Abortion debate aids human flourishing

Abortion debate aids human flourishing

Sande Ramage

19 October 2012

 

Dr Norman Maclean has strong views on abortion.  He expresses those views through his leadership of Southlanders for Life, a group opposed to the new abortion clinic in Invercargill.
 
With long experience as an obstetrician and gynaecologist, he has rich, life giving experience to offer.  His spiritual commitment is also apparent through involvement with a Christian energized group, The Making of a Masterpiece, a group that educates school groups about the wonder of the human fetus.
 
Although expressions of religious belief have been muted in the Invercargill abortion situation, the involvement of parish priest Father Vaughan Leslie as a Southlanders for Life spokesperson seems to indicate a strong religious influence.
 
Catholic teaching on the human fetus is clear.  The Nathaniel Centre, the Catholic Ethics group states that there is an 'inviolable right to life from the moment of fertilization to death.'  It's not my view and might not be yours either, but that's not the point.
 
The Catholic position is a reasoned perspective, honed over many years of painstaking ethics work.  It's a position that springs from a belief system, which means it's not prejudice free but none of our views are.  They are all contextual in some way or another.  
 
Context matters and is significant in the formation of our opinions and beliefs, whether they are religious, economic or political.  In New Zealand we have created a context in which being a secular country is valued.  But an outcome of that identification has been to almost eradicate God language from our vocabulary.  
 
This absence of language to navigate the deeper reaches of human existence makes it difficult to talk to our friends and family about spirituality.  Trying to take the conversation further into the public marketplace of ideas without appearing religiously deluded is even more problematic.  It's no wonder then that groups like Southlanders for Life sometimes talk at cross-purposes when trying to say what they mean.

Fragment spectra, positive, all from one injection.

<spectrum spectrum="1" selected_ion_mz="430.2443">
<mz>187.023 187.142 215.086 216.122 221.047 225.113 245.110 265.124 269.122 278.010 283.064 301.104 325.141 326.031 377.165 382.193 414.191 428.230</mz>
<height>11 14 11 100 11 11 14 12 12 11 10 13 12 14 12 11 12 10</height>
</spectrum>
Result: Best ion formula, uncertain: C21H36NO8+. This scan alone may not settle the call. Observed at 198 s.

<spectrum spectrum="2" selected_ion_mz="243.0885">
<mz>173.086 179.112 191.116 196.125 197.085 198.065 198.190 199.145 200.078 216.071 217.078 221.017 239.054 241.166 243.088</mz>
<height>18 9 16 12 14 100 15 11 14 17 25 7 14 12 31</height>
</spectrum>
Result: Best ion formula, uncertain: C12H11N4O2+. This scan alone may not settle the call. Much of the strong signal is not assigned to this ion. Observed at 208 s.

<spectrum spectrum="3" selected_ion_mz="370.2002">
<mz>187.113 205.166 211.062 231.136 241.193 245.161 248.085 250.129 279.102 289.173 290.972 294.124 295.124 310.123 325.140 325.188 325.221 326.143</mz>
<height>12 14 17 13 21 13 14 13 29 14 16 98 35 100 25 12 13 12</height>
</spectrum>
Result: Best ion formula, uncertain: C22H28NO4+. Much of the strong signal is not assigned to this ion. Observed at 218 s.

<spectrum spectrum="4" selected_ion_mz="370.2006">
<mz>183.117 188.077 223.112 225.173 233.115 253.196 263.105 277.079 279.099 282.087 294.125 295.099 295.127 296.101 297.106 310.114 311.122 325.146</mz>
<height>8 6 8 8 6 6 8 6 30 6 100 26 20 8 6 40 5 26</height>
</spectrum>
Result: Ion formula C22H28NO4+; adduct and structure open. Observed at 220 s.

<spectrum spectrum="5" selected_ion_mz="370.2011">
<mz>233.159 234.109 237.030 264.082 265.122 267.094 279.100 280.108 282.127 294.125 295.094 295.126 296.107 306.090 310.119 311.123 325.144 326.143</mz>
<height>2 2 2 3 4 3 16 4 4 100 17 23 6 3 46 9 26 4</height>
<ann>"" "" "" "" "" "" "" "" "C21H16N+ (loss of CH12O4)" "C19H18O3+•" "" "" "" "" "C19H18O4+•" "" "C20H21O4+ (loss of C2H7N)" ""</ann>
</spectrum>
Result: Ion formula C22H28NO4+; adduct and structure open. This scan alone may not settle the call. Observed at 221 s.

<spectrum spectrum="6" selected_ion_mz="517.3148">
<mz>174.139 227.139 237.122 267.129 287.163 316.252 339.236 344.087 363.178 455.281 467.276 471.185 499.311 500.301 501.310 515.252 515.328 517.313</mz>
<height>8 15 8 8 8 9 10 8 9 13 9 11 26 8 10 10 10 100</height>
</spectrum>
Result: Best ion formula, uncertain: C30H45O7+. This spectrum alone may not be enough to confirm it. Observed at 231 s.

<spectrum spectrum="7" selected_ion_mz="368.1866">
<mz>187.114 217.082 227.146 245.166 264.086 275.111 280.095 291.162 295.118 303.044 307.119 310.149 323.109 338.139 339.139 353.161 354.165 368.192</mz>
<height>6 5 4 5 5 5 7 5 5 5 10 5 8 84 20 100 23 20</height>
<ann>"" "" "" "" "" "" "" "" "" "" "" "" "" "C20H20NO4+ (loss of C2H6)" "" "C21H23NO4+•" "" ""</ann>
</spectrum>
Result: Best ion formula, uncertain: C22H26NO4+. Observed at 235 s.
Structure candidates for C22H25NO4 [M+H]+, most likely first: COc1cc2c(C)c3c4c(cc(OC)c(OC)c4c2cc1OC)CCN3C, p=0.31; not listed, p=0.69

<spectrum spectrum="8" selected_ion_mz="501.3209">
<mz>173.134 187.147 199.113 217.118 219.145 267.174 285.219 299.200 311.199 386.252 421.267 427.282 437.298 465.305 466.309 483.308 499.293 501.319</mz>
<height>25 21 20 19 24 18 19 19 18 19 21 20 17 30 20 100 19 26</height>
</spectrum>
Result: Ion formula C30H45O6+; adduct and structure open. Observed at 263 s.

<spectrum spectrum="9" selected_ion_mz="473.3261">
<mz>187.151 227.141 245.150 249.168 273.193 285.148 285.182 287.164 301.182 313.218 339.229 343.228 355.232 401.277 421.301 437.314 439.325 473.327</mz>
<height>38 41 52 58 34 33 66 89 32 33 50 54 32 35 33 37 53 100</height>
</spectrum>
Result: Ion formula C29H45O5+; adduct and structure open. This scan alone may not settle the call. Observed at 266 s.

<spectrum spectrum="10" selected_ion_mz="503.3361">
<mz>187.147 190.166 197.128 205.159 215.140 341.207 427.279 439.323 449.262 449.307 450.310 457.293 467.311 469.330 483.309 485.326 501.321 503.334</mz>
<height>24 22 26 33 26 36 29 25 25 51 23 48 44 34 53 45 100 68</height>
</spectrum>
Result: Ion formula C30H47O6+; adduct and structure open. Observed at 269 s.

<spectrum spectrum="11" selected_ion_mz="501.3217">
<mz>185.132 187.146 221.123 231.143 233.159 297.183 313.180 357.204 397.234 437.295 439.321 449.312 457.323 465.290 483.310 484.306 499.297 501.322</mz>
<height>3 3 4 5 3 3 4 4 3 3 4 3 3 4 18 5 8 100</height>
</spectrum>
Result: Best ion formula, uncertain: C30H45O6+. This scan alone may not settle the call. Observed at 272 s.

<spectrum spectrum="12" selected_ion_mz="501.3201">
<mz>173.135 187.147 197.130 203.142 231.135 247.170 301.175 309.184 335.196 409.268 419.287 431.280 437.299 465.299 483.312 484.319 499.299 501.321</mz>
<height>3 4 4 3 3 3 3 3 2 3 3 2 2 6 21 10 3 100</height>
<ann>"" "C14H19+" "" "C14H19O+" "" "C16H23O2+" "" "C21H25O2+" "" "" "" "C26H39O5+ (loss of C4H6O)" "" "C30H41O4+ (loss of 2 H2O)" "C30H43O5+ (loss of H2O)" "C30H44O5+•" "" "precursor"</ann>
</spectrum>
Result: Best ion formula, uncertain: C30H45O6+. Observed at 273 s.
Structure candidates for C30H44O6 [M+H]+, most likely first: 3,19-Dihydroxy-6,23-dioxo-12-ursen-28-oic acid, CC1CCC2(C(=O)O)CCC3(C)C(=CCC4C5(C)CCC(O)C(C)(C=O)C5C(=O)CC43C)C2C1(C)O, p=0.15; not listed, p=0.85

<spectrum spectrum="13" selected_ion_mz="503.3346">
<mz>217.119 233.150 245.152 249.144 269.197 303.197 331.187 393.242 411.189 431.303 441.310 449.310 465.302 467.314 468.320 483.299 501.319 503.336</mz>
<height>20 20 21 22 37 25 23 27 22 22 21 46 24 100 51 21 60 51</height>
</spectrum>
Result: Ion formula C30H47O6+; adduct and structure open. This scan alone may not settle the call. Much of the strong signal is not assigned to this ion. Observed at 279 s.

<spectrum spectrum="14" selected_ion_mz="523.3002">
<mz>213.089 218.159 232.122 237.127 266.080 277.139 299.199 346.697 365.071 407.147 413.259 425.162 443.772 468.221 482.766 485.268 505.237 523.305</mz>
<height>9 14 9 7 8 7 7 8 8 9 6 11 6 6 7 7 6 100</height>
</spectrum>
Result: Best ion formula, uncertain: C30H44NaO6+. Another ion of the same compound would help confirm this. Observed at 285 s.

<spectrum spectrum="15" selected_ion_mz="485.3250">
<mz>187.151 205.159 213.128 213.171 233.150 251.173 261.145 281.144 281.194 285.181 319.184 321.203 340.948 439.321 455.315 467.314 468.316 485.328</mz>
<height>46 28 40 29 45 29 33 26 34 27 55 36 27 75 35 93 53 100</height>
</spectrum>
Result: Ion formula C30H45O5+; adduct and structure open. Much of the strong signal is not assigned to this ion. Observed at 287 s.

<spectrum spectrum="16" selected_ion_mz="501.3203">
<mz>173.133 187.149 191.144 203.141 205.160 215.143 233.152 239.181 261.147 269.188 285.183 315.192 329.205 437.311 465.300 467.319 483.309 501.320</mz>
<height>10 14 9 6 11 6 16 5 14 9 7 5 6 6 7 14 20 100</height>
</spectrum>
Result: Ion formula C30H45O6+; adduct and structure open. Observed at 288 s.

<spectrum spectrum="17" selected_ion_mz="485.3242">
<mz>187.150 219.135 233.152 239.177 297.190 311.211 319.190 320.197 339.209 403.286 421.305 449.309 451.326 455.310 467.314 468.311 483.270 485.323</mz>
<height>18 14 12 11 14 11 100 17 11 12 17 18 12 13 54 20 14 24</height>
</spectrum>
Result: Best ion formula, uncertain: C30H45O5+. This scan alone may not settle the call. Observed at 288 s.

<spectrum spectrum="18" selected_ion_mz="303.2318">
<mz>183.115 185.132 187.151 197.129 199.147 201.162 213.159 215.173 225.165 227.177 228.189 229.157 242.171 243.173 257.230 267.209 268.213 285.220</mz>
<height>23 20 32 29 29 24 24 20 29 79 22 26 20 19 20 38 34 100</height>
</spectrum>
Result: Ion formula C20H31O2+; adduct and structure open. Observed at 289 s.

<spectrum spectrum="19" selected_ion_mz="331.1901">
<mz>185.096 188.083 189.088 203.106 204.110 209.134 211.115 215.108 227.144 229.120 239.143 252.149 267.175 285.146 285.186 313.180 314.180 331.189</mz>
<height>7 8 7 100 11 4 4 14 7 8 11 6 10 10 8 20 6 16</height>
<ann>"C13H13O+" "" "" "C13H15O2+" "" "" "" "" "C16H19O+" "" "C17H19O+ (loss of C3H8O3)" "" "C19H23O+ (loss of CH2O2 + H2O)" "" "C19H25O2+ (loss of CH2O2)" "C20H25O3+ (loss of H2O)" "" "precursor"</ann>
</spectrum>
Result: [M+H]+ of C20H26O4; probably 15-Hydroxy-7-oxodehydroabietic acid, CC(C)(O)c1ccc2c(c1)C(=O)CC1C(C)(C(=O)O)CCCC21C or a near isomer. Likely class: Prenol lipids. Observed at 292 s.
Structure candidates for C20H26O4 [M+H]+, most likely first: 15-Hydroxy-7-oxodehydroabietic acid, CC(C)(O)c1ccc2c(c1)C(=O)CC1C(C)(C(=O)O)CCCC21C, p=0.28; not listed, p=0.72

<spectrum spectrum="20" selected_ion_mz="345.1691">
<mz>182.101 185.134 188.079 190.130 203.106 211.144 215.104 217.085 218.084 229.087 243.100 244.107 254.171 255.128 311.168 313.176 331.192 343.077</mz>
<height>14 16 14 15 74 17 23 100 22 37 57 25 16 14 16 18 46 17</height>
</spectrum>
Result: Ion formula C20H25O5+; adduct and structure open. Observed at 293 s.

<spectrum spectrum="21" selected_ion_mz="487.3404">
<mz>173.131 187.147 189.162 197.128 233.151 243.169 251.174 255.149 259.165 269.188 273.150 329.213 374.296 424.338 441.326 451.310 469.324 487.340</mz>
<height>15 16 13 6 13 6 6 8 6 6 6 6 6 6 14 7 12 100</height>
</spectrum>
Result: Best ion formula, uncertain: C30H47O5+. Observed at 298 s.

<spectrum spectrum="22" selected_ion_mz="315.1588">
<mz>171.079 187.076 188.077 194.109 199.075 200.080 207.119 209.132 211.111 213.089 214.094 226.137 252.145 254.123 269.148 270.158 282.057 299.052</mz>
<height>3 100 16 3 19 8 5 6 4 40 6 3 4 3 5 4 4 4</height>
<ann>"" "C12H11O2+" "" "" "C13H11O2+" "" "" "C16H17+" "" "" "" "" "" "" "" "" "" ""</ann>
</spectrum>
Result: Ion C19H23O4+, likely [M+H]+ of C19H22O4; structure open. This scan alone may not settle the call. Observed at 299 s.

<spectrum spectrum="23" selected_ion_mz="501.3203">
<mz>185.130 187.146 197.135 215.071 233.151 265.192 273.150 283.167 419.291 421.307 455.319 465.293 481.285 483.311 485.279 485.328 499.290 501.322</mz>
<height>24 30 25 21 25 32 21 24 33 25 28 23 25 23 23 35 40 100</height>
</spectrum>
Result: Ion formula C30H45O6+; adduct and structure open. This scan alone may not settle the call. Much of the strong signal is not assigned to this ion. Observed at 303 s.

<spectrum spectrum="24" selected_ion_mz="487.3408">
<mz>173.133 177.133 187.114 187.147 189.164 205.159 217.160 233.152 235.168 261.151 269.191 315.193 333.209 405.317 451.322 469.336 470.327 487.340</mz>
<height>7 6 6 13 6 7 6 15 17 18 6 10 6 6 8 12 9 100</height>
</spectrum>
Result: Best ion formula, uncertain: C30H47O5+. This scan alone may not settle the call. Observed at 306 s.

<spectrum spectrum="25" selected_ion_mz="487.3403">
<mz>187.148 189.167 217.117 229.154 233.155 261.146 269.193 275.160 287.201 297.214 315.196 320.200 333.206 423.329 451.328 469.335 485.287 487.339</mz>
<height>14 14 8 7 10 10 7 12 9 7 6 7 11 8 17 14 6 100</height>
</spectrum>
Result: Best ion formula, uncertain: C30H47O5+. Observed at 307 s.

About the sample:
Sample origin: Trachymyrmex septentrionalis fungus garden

Andrew Bradstock, Director of the Centre for Theology and Public Issues at Otago University highlighted this problem in his presentation Theology and Values in a secular society.  
 
He notes that scholars now argue for all forms of reasoning to be treated with equal respect in the public square and quotes Yale law professor Stephen Carter,
'what is needed is not a requirement that the religiously devout choose a form of dialogue that liberalism accepts, but that liberalism develops a politics that accepts whatever form of dialogue a member of the public offers . . . What is needed . . . is a willingness to listen, not because the speaker has the right voice but because the speaker has the right to speak.'
 
In the complex sea of human endeavour, we'll all get it wrong at some time or another, over forcing an issue here, or holding on to a grievance there.  Sometimes forgetting that spacious acceptance of difference needs to be central to our lived experience, instead of an optional extra.
 
The key to this is not to take turns talking and see that as dialogue, but to learn to listen, to listen deeply to unfamiliar languages, stories and experience, and be prepared to change our views.  That's the mysterious rhythm of human flourishing.  In another dialect it might also be called entering the heart of God.  
 
Image: TVNZ